So I have talk a lot of my road warrior campaigns in Europe and elsewhere, as I love the freedom of the road. Not withstanding folks think that all I do is put the pedal to the metal and drive around. Well nothing of the truth if you live in Europe lol! I have taken my faire share of trains, tramways, metros, buses, velib bikes, and especially the best walks on many cities of Europe.  One city that comes to mind for its extensive network of trains, and tramways where everything runs smooth is Basel in Switzerland. I like to tell you a bit on the Basel transport choices.

My trips started always from the Gare de Lyon on the TGV Lyria to Basel or Geneva. I arrived in Basel train station, which is a beautiful building in city center, and the hotel was just across it, nice lively place lots of people out which is always good.

A bit overall on Basel can be resume into this.  Basel, its the third most populous city in Switzerland ,after Zürich and Geneva, and the capital of the canton of Basel-Ville. The Basel agglomeration is bilingual ,German and French, and Tri-National since it includes the towns of Saint-Louist Huningue, in Alsace, and Weil am Rhein and Lörrach in Baden-Württemberg. The urban area of Basel is called Eurodistrict of Basel. Basel is 70 km from Bern, 75 km from Zurich, bordering St. Louis, 27 km from Mulhouse, 60 km from Colmar and 115 km from Strasbourg; pretty central I think. The famous university of Basel founded in 1460, the first Swiss university , frequented over the centuries by Erasmus of Rotterdam, Paracelse, Daniel Bernoulli, Friedrich Nietzsche, Karl Jaspers, Nobel laureate Tadeusz Reichstein or the philosopher Jeanne Hersch.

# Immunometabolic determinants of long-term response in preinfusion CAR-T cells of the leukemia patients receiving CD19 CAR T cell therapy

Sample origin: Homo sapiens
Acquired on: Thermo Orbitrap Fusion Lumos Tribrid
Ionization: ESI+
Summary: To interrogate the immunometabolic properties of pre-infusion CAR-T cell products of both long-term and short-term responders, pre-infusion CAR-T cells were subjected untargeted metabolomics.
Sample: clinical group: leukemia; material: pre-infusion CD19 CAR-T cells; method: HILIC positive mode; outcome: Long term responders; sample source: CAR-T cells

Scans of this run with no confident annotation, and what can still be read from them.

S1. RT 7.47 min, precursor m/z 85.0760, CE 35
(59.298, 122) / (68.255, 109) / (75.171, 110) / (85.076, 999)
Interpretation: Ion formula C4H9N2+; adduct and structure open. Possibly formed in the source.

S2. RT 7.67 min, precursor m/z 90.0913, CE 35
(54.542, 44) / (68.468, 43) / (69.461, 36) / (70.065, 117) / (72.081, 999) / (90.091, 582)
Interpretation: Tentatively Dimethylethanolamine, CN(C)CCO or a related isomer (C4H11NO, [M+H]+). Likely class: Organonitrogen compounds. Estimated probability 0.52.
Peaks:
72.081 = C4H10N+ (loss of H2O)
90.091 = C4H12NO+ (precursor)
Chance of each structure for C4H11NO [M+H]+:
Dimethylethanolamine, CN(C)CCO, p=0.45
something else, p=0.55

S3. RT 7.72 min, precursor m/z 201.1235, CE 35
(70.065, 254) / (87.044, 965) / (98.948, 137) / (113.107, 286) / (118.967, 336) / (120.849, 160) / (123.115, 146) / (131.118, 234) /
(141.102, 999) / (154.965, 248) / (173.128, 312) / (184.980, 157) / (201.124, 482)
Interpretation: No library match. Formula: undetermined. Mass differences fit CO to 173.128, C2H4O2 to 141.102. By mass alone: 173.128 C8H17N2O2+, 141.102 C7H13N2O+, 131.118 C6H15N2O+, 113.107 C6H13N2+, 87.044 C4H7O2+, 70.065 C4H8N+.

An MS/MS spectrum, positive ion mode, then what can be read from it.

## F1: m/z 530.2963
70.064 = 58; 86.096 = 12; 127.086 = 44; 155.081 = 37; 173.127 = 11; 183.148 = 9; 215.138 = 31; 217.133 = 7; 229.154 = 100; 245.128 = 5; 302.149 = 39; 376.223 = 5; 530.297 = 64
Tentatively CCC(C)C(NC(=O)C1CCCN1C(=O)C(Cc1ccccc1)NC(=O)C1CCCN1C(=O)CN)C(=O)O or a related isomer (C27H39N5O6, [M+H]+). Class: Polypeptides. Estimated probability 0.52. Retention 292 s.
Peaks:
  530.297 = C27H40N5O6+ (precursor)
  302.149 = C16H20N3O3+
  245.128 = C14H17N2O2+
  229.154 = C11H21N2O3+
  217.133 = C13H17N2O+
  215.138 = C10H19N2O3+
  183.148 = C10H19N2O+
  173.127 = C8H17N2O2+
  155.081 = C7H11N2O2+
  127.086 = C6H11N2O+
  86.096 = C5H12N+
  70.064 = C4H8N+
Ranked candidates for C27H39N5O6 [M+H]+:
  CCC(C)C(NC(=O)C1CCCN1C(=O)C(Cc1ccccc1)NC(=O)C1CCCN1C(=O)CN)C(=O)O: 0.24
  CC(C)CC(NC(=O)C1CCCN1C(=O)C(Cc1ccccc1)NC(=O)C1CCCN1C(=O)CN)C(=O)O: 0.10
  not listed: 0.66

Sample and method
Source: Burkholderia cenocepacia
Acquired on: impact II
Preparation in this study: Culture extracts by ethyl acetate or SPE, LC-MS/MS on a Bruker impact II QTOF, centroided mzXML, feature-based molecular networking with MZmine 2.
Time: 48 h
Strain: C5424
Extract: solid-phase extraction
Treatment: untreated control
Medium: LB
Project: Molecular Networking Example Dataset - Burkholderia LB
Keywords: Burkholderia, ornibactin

What astound me the most was its intricate transportation network where it is all very punctual and clean. A bit expensive but so is everything with the Swiss… However, the roads are excellent. I have come here by train and used the public transportation but will mention about the road warrior options as would be nice to try it in the future.

It has 4 bridges crossing the Rhine and Birsig rivers. The best known is the Mittlere Brücke, Central. The two most traffic bridges are the Dreirosenbrücke, consisting of two superimposed roads, and the Schwarzwaldbrücke, consisting of a motorway part and a road part. On the Swiss side, you have the A3 highway towards Zurich and Coire, the A2 towards Lucerne, Chiasso and Milan. This highway has a motorway junction south of Basel on the cantonal Road 1 or main road 18 in the direction of Delémont. On the German side, you have the A5 in the direction of Freiburg im Breisgau and Frankfurt. This German highway has a motorway junction north of Basel on the A98 in the direction of Rheinfelden (Baden) in Germany and Rheinfelden (Aargau) in Switzerland and then joins the A3 mentioned above. The latter and short section therefore indirectly corresponds to a motorway bypass of the city of Basel via Germany. On the French side, you have the A35 (this one I rode on it before)  in the direction of Mulhouse, Colmar and Strasbourg. A good webpage on the motorways of Switzerland in English: https://www.autobahnen.ch/index.php?lg=001&page=001